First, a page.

This is the programme for the second morning of the 2nd St George's House consultation on the SDGs which ended with lunch last Friday.
Lessons from elsewhere
- David Pencheon (NHS)
- Louise Scott (PWC)
- Emily Auckland (UK SSD)
- How can University and College education further the pursuit of the SDGs?
- How can University and College education offer constructive input to the concept and implementation of the SDGs, and to the wider pursuit of sustainability?
- What outcomes might we see if we have tertiary education considering sustainability and informed by and informing the SDGs?
Plenary feedback, Final thoughts, Lunch, ...
The main impression made on me by the 'Lessons from elsewhere' session was that universities risk being left behind in the embrace of the Goals. Far from a reluctant world of work being forced by HE to take the goals seriously, the reverse would seem more likely to be the case with an enthusiastic set of employers exerting a strong pull on HE.
It would be misleading to paint this too starkly, as there are active universities (and especially students) as well as laggard businesses, but the PWC input about the involvement of the business world was striking. The opportunities and benefits of a partnership between the NUS and the world of work seem clear, especially given the continued indifference of the DfE, the Office for Students, the HEA, UUK, Guild HE, QAA, etc, etc.
I remain positive about the 24 hours. The mix of people was a major contributor to this, as was their willingness to contribute. All this was even better than the first consultation, I felt, and I thought that had been good. In the end there were enough academics in the mix to ground it in the reality of life in HE (but not, sadly, FE). Also, my feeling that ESD would be the ghost at the feast proved misplaced as hardly anyone mentioned it – probably because they'd not heard of it. Instead, there was much talk of purpose, process and strategy.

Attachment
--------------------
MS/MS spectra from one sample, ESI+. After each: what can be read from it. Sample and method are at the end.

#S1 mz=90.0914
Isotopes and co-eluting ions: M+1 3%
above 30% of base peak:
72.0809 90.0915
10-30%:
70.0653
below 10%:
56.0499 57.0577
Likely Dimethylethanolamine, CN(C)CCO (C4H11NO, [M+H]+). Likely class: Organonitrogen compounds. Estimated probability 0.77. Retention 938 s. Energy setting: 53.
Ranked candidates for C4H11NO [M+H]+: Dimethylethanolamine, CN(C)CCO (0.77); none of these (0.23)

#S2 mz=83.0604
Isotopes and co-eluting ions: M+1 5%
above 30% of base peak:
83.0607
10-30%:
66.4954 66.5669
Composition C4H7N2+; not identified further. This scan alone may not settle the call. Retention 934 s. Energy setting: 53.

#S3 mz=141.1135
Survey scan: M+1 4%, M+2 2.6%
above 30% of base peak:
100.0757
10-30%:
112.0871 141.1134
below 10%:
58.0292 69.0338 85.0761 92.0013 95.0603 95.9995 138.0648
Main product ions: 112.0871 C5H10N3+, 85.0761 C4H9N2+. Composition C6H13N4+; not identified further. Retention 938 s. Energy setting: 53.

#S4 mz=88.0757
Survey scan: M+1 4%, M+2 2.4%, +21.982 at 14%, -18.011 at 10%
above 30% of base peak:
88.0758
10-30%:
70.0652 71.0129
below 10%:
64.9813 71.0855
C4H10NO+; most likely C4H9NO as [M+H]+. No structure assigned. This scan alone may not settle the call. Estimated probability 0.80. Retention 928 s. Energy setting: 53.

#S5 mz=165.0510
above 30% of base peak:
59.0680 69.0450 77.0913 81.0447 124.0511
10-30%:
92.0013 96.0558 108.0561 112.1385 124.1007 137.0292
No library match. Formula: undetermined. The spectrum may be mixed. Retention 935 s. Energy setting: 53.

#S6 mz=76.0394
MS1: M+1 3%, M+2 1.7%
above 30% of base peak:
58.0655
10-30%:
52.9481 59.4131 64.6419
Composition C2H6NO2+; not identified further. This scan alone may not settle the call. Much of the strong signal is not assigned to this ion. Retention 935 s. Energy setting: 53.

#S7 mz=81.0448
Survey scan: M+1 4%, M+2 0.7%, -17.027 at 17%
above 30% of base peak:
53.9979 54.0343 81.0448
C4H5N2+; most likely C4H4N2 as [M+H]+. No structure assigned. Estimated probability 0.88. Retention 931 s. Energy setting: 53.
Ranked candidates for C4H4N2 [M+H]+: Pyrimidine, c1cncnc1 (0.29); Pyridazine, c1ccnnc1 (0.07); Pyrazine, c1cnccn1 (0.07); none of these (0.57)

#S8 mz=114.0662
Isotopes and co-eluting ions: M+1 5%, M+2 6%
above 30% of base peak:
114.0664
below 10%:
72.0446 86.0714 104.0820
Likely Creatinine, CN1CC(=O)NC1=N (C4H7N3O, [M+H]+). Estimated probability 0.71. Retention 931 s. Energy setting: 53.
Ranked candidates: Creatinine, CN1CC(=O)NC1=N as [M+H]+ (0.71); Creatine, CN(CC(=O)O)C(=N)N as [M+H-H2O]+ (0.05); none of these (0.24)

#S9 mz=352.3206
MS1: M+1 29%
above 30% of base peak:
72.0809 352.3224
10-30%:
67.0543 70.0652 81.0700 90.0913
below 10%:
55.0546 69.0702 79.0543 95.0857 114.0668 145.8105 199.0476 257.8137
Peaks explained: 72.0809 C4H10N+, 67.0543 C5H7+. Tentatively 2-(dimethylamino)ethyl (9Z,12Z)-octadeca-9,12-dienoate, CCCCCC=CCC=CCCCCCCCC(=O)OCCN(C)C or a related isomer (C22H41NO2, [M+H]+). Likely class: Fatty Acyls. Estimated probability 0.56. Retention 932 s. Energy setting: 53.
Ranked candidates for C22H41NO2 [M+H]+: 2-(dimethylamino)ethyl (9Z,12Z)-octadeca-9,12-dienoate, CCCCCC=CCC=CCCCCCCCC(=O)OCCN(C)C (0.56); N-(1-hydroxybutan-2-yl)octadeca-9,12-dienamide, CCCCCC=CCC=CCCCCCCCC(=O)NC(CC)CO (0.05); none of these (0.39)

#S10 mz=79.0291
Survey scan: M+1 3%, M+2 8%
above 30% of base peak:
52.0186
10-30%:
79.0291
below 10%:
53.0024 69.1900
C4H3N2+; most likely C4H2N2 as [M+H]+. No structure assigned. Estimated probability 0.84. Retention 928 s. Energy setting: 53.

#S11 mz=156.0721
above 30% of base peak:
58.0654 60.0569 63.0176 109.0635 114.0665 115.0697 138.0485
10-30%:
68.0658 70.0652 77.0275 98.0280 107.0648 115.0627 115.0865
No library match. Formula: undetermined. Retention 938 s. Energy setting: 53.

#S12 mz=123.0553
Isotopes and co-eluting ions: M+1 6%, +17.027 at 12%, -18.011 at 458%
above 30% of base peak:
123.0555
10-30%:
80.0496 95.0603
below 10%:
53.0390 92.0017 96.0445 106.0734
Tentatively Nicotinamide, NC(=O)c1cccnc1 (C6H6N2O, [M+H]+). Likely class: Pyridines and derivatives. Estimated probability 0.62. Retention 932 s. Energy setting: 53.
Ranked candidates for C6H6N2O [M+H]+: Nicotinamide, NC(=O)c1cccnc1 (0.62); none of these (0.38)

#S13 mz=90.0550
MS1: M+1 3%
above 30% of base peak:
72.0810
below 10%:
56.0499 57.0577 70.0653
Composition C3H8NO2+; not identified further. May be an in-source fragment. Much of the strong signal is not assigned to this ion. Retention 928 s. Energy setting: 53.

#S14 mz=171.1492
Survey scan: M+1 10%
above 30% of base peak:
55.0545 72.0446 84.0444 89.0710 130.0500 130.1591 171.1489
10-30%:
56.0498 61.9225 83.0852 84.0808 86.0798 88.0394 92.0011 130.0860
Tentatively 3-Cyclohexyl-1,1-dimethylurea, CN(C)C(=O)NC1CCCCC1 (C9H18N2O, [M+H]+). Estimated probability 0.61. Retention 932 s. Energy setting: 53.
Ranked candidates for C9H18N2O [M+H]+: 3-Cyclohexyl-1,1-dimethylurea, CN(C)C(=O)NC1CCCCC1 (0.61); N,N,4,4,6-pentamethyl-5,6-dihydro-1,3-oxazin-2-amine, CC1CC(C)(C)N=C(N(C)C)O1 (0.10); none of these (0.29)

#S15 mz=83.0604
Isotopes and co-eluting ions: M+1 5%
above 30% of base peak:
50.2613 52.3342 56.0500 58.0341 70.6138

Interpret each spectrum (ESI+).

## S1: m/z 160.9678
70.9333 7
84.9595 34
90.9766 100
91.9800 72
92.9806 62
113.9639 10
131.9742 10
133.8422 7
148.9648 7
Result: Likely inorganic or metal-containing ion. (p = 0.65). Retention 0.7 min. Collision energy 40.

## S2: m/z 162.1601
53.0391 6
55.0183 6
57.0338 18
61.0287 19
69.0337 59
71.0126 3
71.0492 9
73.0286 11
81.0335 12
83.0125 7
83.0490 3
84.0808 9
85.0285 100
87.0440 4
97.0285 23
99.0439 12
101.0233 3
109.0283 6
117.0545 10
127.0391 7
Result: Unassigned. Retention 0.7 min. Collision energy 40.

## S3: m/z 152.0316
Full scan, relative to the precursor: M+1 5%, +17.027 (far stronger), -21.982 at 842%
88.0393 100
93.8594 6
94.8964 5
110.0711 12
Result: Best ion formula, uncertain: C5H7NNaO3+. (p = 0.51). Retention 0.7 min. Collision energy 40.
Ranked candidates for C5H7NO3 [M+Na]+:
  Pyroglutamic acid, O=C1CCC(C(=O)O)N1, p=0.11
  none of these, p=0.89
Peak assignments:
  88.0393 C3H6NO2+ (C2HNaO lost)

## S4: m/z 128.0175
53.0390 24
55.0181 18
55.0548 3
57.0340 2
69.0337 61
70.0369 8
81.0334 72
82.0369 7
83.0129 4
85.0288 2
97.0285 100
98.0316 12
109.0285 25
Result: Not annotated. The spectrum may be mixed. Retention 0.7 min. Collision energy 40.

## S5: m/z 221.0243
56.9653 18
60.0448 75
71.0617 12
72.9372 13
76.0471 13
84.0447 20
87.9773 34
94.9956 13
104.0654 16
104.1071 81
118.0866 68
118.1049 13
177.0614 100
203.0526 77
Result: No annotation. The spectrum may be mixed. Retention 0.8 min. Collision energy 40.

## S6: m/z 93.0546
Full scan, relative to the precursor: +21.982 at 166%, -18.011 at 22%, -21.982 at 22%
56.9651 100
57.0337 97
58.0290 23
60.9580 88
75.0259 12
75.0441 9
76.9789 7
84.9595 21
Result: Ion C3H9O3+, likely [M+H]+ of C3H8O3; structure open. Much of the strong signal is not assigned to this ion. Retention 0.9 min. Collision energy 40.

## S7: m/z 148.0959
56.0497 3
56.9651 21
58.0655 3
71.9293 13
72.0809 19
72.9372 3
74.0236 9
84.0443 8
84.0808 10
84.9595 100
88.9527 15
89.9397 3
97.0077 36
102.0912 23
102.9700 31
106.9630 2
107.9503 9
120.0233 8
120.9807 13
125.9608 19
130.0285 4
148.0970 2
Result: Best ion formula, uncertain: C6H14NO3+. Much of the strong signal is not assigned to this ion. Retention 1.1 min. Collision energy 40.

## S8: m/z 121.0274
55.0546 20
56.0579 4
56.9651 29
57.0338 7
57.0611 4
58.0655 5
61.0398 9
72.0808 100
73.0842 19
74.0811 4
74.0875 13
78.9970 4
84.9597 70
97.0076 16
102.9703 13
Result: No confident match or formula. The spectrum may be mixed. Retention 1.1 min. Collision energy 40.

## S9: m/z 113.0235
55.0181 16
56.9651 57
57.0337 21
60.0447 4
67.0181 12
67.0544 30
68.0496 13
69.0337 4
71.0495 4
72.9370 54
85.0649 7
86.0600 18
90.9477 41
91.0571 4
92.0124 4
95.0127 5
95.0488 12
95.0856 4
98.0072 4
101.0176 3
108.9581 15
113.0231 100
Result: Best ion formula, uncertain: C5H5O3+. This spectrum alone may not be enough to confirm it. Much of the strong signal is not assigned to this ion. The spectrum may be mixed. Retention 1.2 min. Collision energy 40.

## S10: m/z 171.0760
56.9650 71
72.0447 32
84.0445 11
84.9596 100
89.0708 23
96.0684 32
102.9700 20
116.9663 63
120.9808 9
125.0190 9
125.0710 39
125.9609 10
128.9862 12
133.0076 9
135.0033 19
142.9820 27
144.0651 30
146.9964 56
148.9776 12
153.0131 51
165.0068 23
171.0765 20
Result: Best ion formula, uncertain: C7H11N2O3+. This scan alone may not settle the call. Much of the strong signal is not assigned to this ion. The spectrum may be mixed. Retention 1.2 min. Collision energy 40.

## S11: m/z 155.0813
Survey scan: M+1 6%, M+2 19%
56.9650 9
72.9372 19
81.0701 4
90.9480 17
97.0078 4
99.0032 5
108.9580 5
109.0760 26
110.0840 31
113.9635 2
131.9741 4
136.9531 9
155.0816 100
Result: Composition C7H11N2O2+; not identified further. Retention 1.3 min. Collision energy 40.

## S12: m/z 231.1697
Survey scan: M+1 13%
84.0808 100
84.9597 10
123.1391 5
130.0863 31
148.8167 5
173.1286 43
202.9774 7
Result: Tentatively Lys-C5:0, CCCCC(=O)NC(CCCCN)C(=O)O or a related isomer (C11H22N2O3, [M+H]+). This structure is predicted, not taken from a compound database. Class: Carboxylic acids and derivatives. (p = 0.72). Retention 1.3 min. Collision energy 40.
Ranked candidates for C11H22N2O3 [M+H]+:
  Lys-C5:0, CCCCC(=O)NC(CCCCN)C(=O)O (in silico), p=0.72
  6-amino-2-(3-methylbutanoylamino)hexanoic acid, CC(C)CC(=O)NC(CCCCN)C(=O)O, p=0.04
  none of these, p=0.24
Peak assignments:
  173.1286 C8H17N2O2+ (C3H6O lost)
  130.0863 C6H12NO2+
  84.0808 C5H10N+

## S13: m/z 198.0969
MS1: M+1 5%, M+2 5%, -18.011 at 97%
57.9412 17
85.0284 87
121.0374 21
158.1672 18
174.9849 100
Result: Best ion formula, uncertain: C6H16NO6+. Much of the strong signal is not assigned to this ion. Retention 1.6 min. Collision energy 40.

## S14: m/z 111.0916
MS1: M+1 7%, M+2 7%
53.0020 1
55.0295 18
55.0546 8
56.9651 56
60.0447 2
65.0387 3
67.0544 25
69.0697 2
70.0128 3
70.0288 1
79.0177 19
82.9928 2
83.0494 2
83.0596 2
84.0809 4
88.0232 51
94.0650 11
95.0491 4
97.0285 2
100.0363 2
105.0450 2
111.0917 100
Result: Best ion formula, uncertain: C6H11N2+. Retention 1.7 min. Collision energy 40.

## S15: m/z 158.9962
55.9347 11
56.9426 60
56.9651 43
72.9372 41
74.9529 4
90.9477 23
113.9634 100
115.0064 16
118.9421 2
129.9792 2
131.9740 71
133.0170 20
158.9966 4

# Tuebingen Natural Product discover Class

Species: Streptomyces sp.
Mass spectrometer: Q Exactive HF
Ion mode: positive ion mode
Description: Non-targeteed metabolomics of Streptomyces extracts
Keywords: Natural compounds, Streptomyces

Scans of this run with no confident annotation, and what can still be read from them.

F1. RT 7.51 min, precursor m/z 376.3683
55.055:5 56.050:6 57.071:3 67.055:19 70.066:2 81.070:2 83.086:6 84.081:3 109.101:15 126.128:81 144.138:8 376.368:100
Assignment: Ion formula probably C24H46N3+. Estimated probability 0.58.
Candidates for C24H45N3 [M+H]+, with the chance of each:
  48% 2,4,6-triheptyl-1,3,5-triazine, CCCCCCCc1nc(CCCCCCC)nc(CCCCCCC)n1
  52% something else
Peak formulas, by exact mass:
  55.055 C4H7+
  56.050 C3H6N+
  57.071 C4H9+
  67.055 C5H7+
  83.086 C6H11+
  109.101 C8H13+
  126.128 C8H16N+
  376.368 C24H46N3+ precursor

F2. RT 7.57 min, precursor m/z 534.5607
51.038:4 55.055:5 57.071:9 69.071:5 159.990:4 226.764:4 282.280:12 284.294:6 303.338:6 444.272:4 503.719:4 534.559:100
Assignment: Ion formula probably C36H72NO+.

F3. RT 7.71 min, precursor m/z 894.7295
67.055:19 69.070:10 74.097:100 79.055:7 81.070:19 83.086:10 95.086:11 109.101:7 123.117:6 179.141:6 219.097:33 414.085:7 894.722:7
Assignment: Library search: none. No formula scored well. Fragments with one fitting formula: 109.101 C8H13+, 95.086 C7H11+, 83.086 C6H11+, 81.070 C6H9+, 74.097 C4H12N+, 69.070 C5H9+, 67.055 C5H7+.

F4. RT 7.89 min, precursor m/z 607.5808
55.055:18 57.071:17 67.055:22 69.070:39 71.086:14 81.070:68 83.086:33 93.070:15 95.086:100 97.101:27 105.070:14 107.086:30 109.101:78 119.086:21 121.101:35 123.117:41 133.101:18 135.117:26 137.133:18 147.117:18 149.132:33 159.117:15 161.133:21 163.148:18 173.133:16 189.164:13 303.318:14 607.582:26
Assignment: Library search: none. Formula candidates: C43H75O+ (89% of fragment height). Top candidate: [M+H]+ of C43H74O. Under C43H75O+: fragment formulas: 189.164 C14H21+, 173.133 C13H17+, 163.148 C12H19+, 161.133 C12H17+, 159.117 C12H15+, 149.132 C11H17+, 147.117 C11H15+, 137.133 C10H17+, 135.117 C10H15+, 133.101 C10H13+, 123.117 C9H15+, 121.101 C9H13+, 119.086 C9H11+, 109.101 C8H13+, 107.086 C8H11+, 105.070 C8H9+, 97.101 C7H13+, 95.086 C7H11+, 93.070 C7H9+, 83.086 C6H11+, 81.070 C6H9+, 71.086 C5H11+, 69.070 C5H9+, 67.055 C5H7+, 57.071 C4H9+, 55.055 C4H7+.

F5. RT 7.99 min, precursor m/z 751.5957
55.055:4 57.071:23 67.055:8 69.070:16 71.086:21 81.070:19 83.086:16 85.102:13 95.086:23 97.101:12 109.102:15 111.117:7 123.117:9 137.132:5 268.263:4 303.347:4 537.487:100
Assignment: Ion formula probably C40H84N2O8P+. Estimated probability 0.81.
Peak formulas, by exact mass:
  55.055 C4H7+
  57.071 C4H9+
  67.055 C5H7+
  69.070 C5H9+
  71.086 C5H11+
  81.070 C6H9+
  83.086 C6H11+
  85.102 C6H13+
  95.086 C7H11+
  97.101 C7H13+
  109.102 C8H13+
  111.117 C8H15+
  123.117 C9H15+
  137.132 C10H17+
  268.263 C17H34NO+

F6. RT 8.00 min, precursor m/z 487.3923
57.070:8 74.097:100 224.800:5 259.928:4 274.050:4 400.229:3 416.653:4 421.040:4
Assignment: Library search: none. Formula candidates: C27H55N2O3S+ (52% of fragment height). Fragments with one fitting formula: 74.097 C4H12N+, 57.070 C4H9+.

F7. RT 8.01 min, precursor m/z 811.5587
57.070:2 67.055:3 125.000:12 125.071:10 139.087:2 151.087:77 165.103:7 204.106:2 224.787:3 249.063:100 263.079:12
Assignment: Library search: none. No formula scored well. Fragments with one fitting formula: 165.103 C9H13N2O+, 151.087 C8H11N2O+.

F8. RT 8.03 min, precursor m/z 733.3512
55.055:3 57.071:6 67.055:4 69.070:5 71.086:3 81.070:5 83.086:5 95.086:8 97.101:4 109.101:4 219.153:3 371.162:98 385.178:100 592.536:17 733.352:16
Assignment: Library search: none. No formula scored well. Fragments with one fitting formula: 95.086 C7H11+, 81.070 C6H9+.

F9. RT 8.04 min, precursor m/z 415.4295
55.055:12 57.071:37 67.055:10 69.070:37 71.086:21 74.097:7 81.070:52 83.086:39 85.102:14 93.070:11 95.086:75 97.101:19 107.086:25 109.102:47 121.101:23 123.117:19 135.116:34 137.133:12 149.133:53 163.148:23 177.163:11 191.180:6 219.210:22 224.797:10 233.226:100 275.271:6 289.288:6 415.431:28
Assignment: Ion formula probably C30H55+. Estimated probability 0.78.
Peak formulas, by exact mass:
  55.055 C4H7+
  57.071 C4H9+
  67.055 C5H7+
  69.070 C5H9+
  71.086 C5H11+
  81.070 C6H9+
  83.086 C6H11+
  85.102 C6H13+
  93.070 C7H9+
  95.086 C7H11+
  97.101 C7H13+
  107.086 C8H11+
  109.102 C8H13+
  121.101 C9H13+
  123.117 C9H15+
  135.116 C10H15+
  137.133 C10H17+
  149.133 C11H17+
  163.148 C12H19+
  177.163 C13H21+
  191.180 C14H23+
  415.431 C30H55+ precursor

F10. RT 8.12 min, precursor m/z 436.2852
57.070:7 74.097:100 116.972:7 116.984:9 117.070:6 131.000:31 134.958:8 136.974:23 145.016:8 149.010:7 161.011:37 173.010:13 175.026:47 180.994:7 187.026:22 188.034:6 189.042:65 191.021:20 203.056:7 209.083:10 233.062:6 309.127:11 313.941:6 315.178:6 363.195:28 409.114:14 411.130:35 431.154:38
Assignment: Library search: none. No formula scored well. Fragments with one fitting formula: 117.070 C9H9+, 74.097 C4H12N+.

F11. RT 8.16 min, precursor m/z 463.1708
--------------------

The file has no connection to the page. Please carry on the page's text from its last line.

One key difference between the two consultations was the willingness of participants to critique the Goals, and to say that they needed critiquing; it was there in the first meeting but absent in the second. This is, perhaps, worrying as it's universities that, historically have had this social critique role. Given the pull factors from the world of work, perhaps it is a role that needs to be emphasised by those working with and in HE.
But who's going to do that? Not DfE, the Office for Students, the HEA, UUK, Guild HE, QAA, etc, etc, as they are quite indifferent. How about EAUC? UKSSD? NUS? That seems doubtful as all these are more usually seen as cheerleaders than critical friends. Clearly some HE staff will do this as part of their work because that's part of an academic tradition – and a good thing too.